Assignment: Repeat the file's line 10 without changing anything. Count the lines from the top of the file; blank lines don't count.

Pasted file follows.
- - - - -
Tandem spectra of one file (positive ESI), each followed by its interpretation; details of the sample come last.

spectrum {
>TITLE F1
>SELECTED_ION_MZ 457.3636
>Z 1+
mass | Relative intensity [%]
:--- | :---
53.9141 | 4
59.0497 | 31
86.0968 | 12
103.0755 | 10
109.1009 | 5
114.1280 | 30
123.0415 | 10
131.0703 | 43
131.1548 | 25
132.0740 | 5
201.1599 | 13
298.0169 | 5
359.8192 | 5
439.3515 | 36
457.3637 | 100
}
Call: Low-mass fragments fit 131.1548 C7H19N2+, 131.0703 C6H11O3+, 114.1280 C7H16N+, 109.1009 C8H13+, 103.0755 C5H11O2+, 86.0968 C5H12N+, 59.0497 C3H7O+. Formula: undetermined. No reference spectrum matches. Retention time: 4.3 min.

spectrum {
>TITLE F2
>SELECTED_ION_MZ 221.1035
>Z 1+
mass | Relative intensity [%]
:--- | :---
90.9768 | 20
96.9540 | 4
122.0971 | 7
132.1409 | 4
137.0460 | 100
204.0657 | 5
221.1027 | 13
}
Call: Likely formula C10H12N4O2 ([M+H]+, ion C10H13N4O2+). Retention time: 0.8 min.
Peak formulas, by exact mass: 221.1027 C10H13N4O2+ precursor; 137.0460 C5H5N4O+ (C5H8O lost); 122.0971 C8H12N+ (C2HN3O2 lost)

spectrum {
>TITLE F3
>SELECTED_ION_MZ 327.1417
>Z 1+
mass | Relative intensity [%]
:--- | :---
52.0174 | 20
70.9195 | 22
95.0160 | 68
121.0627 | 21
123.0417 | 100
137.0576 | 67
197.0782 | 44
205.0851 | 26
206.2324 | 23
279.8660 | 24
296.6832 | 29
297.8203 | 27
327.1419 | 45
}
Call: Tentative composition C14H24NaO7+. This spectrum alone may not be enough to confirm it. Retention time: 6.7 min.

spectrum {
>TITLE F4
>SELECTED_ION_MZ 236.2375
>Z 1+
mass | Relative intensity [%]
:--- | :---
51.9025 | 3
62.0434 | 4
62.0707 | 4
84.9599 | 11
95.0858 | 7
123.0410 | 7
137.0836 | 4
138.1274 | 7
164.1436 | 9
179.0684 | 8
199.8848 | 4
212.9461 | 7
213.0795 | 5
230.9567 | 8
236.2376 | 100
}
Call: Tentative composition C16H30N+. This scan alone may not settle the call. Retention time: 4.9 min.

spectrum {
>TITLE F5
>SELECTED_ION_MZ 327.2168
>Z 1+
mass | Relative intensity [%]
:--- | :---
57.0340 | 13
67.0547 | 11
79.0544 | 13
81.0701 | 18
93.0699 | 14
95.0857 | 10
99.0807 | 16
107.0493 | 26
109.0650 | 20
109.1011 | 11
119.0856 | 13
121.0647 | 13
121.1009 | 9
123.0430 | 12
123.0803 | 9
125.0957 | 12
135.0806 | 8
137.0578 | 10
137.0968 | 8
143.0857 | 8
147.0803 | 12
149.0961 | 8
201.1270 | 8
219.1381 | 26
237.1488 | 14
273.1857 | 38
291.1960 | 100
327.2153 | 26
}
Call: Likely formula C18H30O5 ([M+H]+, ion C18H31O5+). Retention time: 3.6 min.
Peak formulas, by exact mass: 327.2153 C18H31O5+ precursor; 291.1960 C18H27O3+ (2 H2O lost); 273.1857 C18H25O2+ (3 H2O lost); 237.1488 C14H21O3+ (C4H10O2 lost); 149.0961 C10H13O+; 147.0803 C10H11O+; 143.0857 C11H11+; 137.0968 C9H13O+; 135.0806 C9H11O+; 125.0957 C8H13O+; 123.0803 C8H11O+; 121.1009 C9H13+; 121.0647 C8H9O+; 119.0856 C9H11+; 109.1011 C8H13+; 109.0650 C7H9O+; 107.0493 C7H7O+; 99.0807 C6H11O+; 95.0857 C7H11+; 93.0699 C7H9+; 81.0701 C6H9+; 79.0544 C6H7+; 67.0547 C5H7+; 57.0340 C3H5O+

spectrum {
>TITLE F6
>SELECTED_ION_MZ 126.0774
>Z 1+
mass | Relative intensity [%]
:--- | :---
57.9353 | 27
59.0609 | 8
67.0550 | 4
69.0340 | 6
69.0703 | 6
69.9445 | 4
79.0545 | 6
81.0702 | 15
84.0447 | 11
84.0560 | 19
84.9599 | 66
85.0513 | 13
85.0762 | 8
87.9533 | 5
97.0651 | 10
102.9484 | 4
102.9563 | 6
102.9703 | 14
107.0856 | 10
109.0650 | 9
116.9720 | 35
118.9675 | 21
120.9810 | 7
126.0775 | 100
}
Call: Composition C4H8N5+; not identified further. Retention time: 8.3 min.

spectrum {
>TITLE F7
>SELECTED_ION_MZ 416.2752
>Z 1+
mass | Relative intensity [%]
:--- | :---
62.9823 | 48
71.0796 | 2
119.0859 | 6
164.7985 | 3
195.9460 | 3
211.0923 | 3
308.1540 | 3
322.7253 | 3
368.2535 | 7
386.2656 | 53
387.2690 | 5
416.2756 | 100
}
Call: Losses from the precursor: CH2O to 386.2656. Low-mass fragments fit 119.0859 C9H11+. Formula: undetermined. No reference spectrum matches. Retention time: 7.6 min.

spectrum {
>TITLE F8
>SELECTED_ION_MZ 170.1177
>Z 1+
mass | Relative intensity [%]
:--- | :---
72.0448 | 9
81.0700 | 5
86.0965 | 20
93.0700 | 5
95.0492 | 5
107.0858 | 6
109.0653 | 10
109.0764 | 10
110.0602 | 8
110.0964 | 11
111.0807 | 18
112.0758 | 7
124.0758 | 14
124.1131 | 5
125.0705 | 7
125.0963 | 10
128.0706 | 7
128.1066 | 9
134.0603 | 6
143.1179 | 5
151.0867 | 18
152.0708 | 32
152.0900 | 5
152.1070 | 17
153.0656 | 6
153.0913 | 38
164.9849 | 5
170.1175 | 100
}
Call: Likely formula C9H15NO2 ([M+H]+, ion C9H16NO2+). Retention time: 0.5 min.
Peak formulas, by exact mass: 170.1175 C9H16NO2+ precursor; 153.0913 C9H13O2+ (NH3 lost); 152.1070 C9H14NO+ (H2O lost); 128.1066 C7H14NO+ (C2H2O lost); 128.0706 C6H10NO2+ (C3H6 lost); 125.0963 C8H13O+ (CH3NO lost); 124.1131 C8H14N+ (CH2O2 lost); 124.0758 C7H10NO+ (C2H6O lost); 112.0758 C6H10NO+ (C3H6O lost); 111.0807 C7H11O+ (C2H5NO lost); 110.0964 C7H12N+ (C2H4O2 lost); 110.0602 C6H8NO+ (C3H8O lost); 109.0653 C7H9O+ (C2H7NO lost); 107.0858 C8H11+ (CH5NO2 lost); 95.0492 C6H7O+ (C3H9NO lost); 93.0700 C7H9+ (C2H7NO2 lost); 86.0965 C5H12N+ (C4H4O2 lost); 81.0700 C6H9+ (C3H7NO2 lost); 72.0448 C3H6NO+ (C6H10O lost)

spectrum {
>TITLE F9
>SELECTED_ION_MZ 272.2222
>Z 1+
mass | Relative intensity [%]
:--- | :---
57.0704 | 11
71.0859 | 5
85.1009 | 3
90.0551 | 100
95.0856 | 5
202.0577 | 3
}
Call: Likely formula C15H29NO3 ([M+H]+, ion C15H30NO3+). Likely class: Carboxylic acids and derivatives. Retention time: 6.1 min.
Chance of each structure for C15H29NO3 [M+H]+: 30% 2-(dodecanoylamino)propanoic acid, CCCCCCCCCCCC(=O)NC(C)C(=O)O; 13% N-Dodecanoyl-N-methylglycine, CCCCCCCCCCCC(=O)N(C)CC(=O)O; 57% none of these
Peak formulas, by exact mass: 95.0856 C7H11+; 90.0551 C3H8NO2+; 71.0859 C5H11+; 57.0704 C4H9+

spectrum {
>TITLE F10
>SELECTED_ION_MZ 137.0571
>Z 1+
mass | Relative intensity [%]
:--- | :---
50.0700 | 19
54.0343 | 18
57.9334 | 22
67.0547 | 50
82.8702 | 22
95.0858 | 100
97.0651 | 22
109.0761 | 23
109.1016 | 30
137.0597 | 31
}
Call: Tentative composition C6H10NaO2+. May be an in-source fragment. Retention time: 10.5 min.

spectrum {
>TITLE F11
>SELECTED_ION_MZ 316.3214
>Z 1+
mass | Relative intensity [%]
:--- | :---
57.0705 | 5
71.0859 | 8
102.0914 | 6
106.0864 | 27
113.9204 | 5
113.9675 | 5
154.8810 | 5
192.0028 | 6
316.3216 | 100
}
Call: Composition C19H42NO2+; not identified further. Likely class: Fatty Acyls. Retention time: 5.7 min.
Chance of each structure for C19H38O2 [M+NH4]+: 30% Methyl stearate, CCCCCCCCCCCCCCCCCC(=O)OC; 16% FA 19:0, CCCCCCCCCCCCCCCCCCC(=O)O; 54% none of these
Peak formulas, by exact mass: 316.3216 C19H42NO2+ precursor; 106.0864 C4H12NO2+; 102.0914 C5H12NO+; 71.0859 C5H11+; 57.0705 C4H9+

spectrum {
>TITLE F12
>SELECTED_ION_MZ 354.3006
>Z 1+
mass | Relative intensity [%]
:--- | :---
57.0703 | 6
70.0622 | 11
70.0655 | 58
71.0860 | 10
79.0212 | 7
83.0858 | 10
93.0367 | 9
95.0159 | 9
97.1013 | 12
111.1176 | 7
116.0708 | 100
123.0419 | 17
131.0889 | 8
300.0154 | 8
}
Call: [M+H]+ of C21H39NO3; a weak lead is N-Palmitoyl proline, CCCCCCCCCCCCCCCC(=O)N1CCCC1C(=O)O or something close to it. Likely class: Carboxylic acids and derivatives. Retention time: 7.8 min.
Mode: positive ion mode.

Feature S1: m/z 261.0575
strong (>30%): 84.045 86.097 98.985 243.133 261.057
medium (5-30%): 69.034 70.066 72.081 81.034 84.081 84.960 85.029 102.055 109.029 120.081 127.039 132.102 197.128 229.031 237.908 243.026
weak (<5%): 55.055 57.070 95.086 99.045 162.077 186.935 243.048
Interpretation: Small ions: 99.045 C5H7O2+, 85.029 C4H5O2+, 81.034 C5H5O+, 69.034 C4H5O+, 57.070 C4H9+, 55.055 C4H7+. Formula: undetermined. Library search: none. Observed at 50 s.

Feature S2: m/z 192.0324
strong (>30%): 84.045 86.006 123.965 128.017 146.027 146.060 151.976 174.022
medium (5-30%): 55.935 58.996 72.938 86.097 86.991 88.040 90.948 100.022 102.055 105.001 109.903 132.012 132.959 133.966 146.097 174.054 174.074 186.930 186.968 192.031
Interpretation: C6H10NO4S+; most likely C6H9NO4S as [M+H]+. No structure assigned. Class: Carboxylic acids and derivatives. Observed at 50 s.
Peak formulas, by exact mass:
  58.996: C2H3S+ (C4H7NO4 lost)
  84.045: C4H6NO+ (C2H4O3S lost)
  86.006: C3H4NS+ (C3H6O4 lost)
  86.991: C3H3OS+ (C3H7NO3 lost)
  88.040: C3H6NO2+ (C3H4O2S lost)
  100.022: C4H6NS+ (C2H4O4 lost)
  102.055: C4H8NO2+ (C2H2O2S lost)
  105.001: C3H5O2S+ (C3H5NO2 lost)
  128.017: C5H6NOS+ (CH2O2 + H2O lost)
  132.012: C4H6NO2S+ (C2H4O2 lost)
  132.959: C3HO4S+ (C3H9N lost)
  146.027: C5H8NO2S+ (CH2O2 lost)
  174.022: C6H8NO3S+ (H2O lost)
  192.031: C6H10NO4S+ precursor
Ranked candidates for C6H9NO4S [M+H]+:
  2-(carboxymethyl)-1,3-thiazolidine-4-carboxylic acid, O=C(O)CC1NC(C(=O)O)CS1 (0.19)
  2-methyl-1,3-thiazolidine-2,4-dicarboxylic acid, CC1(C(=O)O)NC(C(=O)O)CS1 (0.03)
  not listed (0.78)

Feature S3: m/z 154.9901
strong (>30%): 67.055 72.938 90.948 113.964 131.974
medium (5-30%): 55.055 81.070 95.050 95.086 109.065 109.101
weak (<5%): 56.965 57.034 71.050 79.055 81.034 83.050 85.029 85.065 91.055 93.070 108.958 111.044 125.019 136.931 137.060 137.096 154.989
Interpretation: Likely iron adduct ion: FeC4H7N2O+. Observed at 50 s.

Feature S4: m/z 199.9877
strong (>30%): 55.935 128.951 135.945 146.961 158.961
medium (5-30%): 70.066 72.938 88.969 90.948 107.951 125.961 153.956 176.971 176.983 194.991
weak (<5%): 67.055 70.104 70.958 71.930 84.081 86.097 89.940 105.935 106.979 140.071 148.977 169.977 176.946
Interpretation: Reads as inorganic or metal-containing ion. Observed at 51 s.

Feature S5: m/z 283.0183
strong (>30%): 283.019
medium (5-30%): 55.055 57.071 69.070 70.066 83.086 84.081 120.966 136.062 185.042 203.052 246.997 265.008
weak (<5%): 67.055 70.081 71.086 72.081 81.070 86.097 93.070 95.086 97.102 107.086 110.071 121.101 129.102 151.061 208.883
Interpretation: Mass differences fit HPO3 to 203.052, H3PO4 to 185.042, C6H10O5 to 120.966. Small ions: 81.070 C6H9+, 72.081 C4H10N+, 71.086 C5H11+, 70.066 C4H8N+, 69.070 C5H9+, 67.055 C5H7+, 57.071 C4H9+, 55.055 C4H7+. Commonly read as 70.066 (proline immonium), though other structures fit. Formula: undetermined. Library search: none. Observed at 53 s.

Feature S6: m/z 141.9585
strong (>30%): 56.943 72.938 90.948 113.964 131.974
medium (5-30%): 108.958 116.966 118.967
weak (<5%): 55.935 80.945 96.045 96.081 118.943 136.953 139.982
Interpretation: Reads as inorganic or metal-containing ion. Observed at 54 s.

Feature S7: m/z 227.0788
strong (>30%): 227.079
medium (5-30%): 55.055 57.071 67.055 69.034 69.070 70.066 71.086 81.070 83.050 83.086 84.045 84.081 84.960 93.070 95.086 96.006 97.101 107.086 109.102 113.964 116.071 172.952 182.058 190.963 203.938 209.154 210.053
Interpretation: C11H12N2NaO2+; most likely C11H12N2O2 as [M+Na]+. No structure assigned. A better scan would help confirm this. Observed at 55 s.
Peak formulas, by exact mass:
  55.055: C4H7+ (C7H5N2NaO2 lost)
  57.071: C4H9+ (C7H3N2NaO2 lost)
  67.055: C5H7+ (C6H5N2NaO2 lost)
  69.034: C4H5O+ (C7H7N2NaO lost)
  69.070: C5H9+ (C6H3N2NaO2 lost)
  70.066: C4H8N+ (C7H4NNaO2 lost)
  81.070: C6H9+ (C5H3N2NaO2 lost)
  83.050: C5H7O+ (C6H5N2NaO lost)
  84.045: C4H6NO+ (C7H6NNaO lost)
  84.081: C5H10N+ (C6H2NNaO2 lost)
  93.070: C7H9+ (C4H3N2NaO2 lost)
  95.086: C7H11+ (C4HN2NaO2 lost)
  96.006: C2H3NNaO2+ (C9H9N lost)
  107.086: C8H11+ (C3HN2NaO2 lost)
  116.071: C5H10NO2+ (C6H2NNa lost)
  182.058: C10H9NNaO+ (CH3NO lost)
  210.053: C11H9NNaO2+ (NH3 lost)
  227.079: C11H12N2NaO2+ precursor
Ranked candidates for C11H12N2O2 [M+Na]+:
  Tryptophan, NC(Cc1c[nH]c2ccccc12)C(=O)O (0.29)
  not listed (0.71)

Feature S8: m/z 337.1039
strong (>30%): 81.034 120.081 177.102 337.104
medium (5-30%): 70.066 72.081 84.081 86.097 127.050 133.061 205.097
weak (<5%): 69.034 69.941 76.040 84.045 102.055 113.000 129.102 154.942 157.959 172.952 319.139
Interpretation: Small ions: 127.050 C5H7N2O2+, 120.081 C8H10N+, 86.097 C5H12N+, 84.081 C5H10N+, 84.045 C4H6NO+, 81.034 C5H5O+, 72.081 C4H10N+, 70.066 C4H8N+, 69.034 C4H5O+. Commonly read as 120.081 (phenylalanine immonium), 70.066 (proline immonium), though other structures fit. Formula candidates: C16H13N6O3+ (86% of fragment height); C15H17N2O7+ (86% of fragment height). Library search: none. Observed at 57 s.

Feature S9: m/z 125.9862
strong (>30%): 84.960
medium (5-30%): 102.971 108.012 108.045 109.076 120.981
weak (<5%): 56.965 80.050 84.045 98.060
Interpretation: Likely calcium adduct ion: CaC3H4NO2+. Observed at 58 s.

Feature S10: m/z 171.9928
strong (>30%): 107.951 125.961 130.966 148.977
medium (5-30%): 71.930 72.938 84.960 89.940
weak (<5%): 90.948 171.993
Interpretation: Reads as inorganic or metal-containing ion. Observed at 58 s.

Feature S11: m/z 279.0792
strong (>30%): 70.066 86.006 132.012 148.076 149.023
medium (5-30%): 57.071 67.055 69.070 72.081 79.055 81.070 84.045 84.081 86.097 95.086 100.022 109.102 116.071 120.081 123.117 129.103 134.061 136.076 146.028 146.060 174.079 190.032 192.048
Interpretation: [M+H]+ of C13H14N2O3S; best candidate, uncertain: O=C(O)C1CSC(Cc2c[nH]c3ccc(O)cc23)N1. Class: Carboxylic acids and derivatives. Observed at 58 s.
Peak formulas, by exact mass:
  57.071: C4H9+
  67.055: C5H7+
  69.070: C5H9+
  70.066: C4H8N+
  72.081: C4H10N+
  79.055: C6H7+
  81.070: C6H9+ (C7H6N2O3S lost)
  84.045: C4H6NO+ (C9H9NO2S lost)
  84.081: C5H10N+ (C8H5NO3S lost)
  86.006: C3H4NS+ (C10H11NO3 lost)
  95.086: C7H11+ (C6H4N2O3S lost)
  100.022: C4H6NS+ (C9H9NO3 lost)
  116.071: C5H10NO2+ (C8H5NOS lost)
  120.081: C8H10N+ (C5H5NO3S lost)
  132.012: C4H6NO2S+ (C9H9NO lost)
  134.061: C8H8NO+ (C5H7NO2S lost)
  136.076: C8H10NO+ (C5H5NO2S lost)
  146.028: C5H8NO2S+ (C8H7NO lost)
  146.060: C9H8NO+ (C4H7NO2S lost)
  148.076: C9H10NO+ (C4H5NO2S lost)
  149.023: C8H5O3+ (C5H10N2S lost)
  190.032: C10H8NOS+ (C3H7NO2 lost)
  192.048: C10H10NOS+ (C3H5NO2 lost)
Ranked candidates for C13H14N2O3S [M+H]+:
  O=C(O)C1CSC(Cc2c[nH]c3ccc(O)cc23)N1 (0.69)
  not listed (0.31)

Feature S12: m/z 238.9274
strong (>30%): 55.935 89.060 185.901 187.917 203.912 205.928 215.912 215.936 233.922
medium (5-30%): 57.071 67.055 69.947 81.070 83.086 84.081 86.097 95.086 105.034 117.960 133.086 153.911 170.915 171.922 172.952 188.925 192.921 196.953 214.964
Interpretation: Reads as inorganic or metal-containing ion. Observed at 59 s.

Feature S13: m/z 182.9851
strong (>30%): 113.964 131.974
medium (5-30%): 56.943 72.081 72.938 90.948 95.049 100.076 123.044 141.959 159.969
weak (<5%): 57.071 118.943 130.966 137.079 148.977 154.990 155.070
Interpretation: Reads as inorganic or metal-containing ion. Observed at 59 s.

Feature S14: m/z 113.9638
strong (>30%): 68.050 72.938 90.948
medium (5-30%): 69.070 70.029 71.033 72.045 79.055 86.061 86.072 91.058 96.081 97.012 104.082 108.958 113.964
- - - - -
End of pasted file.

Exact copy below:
86.0968 | 12